Yesterday, waiting outside Videomatica/ Zulu for a bus to get me to the West Coast Express, I noticed, some blocks away, across 4th Ave, a hostile, raging drunk shouting at the top of his lungs and angrily gesticulating, beer can in hand, as he walked. I couldn't quite make out what he was saying, but as he got closer, it became apparent that a key theme of his rant was "the criminal is dead!"
No doubt some of my fellow bus-stop-waiters felt the same trepidation as I did when they saw that he was crossing the street to join us. Sitting at the centre of the bench, he continued his raging, obscenity-rich, intermediate-ESL rant, and everyone moved a little further away from him. "He's a criminal! He focking deserve it! Focking media love him but he a focking CRIMINAL! I know da troot! They suck my dick! The criminal is DEAD!"
Eventually curiosity got the better of me and I walked over. "Hey buddy - who's the criminal?" But I had a pretty good guess ready. Stubby and dark-complected, the guy had a definitely South American look to him, and I'd read the day before that Hugo Chavez was in delicate condition; I hadn't caught the headlines that morning, but it seemed a pretty good guess. I know that many Venezuelans dislike Chavez, regarding him as a corrupt dictator, despite his success at wooing leftists and media-types in the west; certainly all my Venezuelan students, when I taught ESL, were pretty much unanimous on the topic of Chavez.
After buddy confirmed that indeed he WAS indeed talking about Hugo Chavez, I checked one more thing with him. "You're Venezuelan, right?"
Like I needed to ask.
He actually seemed a bit calmer after our exchange. I tried to validate his feelings a little - "I know - the media DO love Chavez up here, but I know a lot of Venezuelans hate him."
"He a focking criminal!"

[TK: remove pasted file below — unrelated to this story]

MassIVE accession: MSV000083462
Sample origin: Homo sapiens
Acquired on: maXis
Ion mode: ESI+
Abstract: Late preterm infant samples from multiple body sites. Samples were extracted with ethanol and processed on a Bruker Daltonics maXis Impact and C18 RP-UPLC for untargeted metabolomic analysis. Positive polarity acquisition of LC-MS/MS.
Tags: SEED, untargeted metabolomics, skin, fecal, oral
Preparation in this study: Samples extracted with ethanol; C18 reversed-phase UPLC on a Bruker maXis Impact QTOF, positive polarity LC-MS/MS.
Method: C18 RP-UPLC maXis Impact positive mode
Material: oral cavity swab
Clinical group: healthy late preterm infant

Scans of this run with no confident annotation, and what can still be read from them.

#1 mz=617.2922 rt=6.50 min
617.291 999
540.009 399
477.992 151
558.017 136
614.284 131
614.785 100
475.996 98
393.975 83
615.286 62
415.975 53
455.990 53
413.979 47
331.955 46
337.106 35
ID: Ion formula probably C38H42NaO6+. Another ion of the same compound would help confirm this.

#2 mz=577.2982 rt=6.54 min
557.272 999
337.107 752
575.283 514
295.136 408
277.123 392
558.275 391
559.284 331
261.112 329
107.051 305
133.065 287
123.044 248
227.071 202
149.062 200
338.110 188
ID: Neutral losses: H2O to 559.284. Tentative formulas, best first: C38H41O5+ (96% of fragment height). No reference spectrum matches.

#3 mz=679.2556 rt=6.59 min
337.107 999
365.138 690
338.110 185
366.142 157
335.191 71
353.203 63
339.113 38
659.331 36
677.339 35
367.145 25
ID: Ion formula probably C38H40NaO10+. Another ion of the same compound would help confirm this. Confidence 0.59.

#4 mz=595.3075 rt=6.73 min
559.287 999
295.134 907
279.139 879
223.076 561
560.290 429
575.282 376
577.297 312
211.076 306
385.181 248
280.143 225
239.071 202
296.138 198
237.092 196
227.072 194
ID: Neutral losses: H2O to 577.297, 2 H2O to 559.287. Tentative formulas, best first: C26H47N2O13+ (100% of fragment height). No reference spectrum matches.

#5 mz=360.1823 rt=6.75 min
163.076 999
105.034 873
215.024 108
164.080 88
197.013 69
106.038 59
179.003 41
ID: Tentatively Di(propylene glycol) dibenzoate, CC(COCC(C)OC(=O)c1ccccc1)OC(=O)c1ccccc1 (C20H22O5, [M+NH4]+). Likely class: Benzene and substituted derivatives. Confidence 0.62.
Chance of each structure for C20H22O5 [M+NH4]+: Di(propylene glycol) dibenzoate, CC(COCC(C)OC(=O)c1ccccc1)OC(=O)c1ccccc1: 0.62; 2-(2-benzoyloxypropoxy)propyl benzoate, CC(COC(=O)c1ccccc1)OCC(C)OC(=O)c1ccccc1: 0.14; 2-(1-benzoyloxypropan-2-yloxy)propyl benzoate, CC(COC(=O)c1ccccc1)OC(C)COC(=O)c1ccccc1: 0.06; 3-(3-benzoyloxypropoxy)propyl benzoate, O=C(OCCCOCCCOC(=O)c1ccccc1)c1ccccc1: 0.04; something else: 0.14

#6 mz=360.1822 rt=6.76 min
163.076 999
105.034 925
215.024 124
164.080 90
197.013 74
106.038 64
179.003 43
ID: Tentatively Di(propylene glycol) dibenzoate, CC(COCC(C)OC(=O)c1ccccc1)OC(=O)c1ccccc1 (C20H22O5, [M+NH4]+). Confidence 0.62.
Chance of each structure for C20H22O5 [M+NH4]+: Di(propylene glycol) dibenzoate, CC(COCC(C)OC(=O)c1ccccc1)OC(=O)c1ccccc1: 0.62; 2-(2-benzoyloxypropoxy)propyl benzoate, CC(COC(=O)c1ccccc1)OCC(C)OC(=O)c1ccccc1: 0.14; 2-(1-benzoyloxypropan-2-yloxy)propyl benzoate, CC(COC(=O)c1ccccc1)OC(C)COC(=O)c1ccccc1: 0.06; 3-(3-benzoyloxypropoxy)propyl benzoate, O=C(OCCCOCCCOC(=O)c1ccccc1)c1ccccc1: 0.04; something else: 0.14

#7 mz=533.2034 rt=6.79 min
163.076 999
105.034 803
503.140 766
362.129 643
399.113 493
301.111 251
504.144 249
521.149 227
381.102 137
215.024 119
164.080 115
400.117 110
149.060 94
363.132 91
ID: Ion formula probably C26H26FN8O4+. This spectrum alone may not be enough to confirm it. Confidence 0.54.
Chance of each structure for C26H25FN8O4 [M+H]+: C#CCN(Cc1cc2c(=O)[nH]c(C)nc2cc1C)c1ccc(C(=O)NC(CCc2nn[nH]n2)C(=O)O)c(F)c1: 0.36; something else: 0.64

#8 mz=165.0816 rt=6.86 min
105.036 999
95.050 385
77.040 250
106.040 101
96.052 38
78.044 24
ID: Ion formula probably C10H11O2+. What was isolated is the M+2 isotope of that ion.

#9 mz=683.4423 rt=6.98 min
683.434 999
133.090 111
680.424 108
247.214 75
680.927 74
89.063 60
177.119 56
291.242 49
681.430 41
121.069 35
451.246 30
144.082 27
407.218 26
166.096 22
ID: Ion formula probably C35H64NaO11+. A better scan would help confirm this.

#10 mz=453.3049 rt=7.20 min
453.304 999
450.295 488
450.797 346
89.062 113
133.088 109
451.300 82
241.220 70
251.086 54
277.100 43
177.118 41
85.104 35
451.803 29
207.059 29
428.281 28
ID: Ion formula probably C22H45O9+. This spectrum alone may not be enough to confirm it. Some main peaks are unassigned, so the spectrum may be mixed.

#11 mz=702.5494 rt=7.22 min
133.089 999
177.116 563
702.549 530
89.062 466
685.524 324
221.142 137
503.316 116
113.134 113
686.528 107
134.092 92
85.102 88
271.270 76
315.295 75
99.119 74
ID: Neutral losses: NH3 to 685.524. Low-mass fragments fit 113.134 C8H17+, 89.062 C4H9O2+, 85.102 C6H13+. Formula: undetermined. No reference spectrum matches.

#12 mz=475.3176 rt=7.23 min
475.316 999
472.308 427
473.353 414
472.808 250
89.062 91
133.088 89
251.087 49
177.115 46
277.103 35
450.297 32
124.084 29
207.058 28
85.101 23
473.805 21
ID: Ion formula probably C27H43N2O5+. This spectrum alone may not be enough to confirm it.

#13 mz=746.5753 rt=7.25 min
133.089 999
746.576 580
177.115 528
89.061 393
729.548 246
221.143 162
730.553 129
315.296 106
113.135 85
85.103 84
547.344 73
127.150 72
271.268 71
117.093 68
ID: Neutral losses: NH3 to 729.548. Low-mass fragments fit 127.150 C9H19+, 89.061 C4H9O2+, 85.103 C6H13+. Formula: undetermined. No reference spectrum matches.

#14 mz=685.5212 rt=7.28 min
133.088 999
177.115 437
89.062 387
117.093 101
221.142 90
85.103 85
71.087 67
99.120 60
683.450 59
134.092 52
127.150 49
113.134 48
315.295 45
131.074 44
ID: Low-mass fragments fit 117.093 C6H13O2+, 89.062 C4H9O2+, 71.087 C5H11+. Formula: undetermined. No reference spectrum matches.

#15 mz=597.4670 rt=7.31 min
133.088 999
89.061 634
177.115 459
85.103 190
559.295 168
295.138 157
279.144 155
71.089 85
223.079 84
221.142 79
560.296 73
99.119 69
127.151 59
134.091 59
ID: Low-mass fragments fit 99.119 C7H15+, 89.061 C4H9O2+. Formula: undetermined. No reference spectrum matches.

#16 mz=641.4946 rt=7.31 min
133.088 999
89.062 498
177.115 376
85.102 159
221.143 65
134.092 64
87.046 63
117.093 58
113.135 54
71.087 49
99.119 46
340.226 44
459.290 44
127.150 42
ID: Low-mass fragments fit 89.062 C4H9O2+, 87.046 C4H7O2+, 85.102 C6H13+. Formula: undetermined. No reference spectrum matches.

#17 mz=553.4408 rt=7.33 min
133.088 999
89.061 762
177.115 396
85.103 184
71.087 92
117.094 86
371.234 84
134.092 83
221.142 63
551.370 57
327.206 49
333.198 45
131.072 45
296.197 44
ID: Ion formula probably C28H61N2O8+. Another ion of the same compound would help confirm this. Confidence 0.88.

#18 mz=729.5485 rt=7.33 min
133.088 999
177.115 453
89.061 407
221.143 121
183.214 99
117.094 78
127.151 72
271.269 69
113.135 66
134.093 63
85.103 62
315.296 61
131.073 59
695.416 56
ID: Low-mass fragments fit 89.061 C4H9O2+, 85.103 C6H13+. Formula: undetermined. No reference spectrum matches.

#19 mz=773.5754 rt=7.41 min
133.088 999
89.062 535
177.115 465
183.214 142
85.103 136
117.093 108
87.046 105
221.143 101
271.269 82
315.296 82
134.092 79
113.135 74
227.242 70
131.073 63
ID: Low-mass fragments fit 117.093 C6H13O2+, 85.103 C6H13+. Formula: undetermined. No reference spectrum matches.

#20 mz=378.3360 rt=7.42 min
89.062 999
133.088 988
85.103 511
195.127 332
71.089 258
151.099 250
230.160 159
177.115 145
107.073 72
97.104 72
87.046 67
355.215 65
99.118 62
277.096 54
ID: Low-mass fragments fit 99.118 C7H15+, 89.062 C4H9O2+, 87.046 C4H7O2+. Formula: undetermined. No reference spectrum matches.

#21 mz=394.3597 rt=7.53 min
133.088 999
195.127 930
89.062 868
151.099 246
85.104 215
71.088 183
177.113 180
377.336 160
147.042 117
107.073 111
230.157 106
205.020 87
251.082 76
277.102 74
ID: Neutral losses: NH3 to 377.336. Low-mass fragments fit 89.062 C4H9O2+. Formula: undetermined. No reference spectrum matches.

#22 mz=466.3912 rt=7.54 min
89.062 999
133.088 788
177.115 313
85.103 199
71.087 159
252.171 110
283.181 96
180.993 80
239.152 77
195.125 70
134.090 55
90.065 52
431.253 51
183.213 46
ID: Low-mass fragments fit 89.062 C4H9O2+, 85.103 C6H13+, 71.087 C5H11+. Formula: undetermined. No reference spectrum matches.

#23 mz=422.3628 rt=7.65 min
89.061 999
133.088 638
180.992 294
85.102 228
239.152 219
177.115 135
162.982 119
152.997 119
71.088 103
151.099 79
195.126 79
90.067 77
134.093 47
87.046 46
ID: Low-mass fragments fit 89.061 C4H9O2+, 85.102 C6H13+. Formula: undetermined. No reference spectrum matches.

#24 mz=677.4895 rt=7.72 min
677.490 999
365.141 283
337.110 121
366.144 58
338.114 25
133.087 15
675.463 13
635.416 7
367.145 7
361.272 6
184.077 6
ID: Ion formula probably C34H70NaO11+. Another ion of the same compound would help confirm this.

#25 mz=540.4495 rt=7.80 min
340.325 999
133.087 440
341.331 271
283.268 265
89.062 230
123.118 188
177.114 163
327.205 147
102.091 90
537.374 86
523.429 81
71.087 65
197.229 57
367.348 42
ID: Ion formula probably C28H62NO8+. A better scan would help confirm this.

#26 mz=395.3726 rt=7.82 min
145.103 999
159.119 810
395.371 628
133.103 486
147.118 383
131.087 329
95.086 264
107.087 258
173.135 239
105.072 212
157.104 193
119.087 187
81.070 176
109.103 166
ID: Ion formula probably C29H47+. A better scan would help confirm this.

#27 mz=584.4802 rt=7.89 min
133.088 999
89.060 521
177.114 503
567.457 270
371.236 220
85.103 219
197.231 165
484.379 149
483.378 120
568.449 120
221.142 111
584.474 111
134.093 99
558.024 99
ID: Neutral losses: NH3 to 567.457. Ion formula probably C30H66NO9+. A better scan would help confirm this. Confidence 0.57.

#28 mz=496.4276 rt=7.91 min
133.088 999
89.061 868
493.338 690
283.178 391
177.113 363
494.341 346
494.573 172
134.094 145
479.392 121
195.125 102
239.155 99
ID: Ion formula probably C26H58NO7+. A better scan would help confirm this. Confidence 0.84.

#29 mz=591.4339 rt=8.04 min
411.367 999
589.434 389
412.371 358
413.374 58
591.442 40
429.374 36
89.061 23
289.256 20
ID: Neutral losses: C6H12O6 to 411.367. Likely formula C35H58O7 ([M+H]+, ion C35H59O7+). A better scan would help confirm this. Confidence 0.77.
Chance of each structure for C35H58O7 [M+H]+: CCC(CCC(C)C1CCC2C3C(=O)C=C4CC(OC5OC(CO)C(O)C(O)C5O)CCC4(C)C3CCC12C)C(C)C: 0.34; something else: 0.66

"Well, you should be happy, then!" (This was an unsuccessful attempt to redirect his mood). "A lot of these people probably think you're crazy" - this was an unsuccessful attempt to call his attention to the reception he was getting - "but I understand" (if all else fails, validate his feelings, let him know he's being heard).
After that, a few of my fellow bus-stop-waiters came over to ask me in hushed tones what he was going on about and I explained and I think it actually helped make people a little less afraid of him, to know the context of his rage. You gotta extend people a little indulgence when it comes to being oppressed by tyrants (not that it's at all clear to me that that's what Chavez was). Then the bus arrived - of course, it was the same bus *I* was waiting for - and he calmly got on and took a seat, toning down his routine for the first few minutes.
Eventually he started up again, at first on the level of angry mutterings, then getting louder and louder as we crossed the bridge, until everyone could hear him and he was raging full-on. Standing near the front, I made sure the driver knew what was going on; fortunately, he was an affable type, who joked that we should sing the Venezuelan national anthem (if only we knew it) and told me that he saw his job as being less about driving a bus than about "compensating for bad behaviour." Just before my stop, I checked in with Mr. Venezuela again, to try to calm him down a bit, without actually telling him to do so (since no doubt saying that would just have fuelled his rage further).
Poor Venezuelan guy: not only is he now likely hungover as hell, he has to face the news: Hugo Chavez is likely still alive. Though perhaps not for much longer.
Later, on the train, I texted a few friends to say that I'd had a "chat" with a drunk angry Venezuelan on the theme of the criminal being dead. Alas, I managed to type "chant" instead. As colourful an image as that produces - myself and a small brown drunk dude chanting "the criminal is dead! the criminal is dead" - I'm simply nowhere near that passionate about Venezuelan politics, so if you received that text, be advised...
Update: okay, drunk Venezuelan, NOW you can go rage on the bus.